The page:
Most people are very familiar with the concept of a telethon, a word coined to combine "television" and "marathon." It’s a televised fundraising event, lasting many hours or even days, in order to raise money for a charitable or other worthy cause by combining a variety show or television production with solicitations for pledges from the viewing audiences. The first national telethon was hosted by Milton Berle in 1949, raising $1.1 million for the Damon Runyon Cancer Research Foundation over the course of 16 hours. Because the idea worked, the concept spread quickly and today examples of telethons can be found around the world.
One of the key factors in a successful telethon is, of course, volunteer involvement – and the presence of volunteers is frequently acknowledged on air. The celebrities who perform during the show donate their time, so they are certainly volunteers. The people who answer the telephones to accept pledges are all volunteers. And they are just the tip of the iceberg of people running special event fundraisers in conjunction with the telethon.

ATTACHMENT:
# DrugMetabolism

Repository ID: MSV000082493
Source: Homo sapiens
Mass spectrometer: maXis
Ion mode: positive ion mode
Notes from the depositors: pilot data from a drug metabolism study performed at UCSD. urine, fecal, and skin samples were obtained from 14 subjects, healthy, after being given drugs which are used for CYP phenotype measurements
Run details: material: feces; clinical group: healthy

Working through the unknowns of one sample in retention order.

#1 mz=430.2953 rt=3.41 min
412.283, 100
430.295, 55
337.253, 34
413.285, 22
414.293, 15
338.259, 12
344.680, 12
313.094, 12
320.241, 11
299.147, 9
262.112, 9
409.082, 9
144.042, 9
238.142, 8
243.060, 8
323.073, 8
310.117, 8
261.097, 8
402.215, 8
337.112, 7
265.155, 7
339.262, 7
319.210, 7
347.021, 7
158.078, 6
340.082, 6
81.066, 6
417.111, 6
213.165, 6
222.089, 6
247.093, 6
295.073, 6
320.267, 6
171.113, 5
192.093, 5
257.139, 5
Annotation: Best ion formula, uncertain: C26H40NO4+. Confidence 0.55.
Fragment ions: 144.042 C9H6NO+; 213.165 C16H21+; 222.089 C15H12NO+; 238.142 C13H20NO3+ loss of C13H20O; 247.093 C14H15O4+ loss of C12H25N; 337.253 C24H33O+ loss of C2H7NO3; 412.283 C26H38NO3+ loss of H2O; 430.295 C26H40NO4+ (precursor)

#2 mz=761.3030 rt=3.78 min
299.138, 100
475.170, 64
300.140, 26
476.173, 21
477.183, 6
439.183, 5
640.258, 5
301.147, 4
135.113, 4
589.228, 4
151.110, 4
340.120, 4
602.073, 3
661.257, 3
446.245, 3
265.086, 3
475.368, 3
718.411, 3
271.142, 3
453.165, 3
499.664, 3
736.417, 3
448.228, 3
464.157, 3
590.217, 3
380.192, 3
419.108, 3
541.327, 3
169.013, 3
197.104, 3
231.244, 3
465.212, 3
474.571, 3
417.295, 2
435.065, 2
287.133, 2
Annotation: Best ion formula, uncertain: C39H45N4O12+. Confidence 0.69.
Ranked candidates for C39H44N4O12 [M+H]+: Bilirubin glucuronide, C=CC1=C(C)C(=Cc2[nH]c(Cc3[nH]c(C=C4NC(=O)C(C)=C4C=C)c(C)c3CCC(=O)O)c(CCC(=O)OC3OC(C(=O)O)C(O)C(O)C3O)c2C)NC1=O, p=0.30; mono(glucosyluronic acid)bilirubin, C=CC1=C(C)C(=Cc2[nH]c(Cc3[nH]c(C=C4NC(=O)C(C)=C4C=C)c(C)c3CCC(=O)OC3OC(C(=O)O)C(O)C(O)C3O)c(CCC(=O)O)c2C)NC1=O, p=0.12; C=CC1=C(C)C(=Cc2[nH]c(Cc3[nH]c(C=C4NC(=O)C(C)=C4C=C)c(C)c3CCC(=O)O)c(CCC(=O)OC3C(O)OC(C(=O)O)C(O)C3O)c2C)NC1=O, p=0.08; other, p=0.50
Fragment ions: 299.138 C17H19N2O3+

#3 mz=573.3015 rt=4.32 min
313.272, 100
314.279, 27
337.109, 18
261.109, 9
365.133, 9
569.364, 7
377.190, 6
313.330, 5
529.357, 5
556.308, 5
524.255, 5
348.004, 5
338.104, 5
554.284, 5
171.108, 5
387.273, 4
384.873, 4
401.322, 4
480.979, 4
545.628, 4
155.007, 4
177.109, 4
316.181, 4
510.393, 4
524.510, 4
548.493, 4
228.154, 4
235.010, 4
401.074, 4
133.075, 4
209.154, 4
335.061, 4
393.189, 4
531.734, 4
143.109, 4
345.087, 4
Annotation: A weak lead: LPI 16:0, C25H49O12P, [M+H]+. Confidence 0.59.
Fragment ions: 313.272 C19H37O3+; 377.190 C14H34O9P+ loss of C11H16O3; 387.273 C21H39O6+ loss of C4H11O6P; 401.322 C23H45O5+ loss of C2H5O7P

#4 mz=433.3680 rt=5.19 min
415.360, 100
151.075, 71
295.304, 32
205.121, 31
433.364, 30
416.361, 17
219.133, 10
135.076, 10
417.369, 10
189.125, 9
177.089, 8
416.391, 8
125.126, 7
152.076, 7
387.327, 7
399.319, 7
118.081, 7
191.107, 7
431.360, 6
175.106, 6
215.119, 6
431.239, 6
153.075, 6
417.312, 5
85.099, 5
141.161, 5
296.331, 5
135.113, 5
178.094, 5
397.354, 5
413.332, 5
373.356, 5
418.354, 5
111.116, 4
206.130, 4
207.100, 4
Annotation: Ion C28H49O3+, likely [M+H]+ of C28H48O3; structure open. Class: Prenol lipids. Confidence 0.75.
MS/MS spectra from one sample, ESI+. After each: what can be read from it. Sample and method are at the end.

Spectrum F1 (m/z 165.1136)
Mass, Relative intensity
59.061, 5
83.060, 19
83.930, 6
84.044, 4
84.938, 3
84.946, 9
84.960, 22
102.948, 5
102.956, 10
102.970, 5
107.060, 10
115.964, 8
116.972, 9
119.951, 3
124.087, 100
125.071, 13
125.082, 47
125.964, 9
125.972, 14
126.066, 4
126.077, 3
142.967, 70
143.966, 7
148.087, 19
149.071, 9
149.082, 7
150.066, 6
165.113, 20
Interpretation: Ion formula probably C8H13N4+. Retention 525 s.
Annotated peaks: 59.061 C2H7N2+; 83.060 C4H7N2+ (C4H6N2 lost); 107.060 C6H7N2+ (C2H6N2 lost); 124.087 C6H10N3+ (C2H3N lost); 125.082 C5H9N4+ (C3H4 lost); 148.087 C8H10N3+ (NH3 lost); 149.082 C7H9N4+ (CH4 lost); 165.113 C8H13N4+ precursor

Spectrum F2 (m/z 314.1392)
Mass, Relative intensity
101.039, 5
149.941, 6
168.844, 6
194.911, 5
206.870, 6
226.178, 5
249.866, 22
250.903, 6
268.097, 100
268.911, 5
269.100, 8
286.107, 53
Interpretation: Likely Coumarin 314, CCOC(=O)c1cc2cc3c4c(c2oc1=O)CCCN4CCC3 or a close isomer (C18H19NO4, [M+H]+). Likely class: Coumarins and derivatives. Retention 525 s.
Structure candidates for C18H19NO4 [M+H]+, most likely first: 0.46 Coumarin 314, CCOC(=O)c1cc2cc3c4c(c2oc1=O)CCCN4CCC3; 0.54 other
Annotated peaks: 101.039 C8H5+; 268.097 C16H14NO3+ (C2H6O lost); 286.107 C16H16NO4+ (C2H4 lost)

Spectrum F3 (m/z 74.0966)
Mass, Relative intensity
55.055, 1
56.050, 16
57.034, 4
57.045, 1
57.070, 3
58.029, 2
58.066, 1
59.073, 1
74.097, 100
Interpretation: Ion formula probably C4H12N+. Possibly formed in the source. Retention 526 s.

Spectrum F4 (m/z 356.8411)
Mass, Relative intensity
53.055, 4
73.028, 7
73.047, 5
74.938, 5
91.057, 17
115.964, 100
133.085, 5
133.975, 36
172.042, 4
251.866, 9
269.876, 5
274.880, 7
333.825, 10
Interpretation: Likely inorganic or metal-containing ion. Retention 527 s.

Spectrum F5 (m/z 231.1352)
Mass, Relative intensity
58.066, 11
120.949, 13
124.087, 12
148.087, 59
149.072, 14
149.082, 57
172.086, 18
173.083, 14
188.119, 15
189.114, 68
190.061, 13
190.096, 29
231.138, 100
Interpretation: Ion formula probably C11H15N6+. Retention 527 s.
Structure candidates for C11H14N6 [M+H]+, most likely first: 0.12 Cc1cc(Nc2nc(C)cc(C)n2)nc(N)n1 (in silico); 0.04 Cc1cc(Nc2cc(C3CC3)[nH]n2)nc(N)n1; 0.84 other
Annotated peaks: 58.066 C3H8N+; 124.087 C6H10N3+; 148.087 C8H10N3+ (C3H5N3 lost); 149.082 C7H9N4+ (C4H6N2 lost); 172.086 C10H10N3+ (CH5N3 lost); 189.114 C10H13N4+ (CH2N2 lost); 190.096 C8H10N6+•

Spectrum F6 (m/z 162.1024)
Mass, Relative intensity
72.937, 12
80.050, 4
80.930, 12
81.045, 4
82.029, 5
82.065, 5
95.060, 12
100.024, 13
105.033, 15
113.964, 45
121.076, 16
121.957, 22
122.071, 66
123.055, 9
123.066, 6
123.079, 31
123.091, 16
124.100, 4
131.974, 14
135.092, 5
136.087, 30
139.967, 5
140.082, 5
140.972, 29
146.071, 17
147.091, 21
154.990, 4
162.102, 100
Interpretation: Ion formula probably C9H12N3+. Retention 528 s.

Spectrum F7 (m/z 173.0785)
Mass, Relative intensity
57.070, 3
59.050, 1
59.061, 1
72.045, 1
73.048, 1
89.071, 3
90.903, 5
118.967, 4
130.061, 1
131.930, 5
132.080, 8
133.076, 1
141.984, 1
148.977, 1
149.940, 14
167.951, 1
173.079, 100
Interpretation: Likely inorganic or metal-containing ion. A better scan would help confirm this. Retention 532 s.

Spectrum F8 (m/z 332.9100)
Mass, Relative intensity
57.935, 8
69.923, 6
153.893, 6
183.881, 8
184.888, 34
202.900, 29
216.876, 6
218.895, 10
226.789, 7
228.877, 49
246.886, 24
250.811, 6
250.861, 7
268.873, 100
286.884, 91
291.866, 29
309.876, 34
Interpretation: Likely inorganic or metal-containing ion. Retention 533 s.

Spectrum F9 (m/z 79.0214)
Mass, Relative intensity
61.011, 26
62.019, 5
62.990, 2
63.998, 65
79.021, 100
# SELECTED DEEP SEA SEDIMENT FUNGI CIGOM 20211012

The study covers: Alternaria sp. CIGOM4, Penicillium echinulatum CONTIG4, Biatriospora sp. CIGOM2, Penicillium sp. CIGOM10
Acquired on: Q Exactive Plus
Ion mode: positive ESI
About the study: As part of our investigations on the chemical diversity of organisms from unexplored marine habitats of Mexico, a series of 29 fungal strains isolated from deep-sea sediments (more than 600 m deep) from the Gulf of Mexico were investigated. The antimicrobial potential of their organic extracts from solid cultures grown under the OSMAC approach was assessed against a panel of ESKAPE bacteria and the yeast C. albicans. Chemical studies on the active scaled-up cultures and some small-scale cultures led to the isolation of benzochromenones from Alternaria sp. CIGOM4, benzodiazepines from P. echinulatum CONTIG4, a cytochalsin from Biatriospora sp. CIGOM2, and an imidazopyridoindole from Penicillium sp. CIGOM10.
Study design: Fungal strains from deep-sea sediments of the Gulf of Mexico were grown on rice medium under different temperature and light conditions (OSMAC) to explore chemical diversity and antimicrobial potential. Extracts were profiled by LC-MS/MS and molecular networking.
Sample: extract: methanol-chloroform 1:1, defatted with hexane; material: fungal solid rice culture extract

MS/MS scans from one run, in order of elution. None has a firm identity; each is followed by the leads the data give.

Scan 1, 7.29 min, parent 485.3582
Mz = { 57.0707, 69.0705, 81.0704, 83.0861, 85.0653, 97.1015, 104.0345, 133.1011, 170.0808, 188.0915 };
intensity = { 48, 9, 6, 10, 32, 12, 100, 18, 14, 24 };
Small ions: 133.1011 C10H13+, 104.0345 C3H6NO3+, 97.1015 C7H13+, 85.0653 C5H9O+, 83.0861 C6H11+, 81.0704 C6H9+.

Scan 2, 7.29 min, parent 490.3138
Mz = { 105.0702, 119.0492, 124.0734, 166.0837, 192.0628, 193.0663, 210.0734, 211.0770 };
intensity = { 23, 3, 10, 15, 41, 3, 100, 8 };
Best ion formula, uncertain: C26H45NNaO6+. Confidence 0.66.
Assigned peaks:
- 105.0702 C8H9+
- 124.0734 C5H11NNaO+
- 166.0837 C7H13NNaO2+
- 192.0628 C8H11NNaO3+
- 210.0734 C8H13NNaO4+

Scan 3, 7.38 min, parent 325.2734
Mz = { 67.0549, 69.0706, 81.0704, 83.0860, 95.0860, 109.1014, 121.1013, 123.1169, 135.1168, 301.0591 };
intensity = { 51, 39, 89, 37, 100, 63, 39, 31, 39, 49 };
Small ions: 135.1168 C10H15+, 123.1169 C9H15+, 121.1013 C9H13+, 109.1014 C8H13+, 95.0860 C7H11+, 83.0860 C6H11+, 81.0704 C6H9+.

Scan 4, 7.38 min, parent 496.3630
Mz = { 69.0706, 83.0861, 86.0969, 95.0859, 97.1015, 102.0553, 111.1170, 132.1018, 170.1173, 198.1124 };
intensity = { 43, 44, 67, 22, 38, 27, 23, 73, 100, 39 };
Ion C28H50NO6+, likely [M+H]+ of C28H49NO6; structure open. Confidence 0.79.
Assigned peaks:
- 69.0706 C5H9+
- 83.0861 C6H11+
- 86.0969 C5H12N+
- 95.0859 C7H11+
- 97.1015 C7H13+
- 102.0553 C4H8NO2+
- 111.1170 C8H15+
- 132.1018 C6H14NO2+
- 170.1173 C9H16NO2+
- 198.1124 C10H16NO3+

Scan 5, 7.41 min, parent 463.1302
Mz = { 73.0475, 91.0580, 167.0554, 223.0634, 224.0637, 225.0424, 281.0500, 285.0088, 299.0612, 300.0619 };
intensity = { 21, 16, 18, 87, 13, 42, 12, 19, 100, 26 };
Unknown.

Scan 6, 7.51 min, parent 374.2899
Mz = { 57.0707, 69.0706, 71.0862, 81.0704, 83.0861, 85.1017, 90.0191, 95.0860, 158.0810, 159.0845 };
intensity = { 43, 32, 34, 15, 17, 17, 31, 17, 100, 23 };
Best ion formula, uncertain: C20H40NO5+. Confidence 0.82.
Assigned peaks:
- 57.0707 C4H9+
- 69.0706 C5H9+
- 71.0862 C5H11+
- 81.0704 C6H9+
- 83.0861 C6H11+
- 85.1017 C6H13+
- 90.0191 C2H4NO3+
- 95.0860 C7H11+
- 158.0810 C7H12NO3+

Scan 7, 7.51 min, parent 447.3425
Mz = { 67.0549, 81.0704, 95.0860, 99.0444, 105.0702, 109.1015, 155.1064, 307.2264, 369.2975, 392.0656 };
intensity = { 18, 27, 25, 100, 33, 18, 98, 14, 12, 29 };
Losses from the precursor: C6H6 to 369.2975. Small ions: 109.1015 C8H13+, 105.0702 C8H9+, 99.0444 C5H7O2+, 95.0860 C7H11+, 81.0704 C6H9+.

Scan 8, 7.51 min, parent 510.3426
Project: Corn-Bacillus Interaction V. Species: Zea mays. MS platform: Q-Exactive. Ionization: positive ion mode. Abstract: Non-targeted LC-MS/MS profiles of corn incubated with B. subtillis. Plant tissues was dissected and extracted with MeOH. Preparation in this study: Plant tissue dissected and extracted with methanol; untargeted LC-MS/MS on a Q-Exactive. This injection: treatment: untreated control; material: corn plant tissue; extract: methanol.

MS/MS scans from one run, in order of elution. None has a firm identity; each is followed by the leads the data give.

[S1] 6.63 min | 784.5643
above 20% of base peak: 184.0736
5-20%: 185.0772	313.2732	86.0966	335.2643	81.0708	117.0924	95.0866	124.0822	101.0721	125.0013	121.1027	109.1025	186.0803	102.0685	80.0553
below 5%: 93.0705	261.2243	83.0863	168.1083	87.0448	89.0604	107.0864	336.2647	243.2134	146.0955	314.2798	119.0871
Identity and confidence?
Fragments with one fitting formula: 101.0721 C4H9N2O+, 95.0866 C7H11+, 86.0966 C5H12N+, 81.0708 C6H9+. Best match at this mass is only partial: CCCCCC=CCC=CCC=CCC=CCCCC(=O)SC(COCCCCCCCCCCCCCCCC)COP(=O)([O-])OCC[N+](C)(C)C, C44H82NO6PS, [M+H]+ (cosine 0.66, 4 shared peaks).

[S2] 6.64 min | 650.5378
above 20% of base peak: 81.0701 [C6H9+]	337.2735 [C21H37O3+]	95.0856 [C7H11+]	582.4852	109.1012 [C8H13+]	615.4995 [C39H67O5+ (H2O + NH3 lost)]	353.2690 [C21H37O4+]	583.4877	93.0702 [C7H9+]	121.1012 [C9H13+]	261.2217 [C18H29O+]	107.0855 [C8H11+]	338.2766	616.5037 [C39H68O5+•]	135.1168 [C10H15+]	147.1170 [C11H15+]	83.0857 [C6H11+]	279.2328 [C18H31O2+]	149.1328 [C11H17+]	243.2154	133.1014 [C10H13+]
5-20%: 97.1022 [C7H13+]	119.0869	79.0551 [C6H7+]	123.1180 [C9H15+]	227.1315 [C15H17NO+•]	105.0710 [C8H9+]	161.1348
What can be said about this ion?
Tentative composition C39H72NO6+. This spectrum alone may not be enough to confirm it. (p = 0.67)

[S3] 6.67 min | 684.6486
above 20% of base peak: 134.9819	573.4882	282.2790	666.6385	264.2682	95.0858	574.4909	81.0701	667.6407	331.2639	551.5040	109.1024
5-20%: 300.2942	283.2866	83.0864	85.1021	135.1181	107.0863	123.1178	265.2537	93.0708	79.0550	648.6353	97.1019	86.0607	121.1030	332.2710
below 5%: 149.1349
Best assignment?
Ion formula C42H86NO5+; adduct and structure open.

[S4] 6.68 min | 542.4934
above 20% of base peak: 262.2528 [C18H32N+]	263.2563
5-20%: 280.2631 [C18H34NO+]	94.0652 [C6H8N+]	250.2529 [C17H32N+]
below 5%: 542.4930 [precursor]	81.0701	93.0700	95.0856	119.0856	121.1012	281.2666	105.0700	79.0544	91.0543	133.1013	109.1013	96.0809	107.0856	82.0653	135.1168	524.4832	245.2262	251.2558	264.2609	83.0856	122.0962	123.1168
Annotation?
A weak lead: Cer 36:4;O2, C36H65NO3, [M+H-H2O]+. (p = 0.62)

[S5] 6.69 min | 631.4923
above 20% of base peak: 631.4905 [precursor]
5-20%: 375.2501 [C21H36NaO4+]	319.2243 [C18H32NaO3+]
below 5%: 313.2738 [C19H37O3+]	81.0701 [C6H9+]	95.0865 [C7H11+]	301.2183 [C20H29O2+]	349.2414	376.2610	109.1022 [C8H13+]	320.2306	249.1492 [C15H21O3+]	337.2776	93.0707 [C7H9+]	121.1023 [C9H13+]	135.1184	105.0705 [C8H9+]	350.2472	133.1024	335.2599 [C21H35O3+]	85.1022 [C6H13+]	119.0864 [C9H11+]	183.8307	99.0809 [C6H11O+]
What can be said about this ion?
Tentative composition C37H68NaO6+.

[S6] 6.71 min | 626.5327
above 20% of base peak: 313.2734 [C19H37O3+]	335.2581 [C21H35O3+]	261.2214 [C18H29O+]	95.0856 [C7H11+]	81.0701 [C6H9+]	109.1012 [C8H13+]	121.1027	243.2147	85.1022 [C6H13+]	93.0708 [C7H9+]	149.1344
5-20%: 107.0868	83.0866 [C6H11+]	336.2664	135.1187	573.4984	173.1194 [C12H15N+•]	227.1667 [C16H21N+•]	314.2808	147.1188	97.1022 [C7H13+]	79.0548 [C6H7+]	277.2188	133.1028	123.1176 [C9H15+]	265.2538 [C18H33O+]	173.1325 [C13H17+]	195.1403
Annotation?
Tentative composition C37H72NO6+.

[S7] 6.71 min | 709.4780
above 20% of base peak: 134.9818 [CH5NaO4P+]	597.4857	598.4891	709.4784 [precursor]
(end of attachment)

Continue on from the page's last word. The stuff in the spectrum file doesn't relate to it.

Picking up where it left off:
Over time, many factors have changed the impact of telethons, most critically the ability of the Internet to spread the word more broadly than television, with much less effort and cost. This Voices article shares this telethon evolution and reviews how volunteers continue to be part of the process.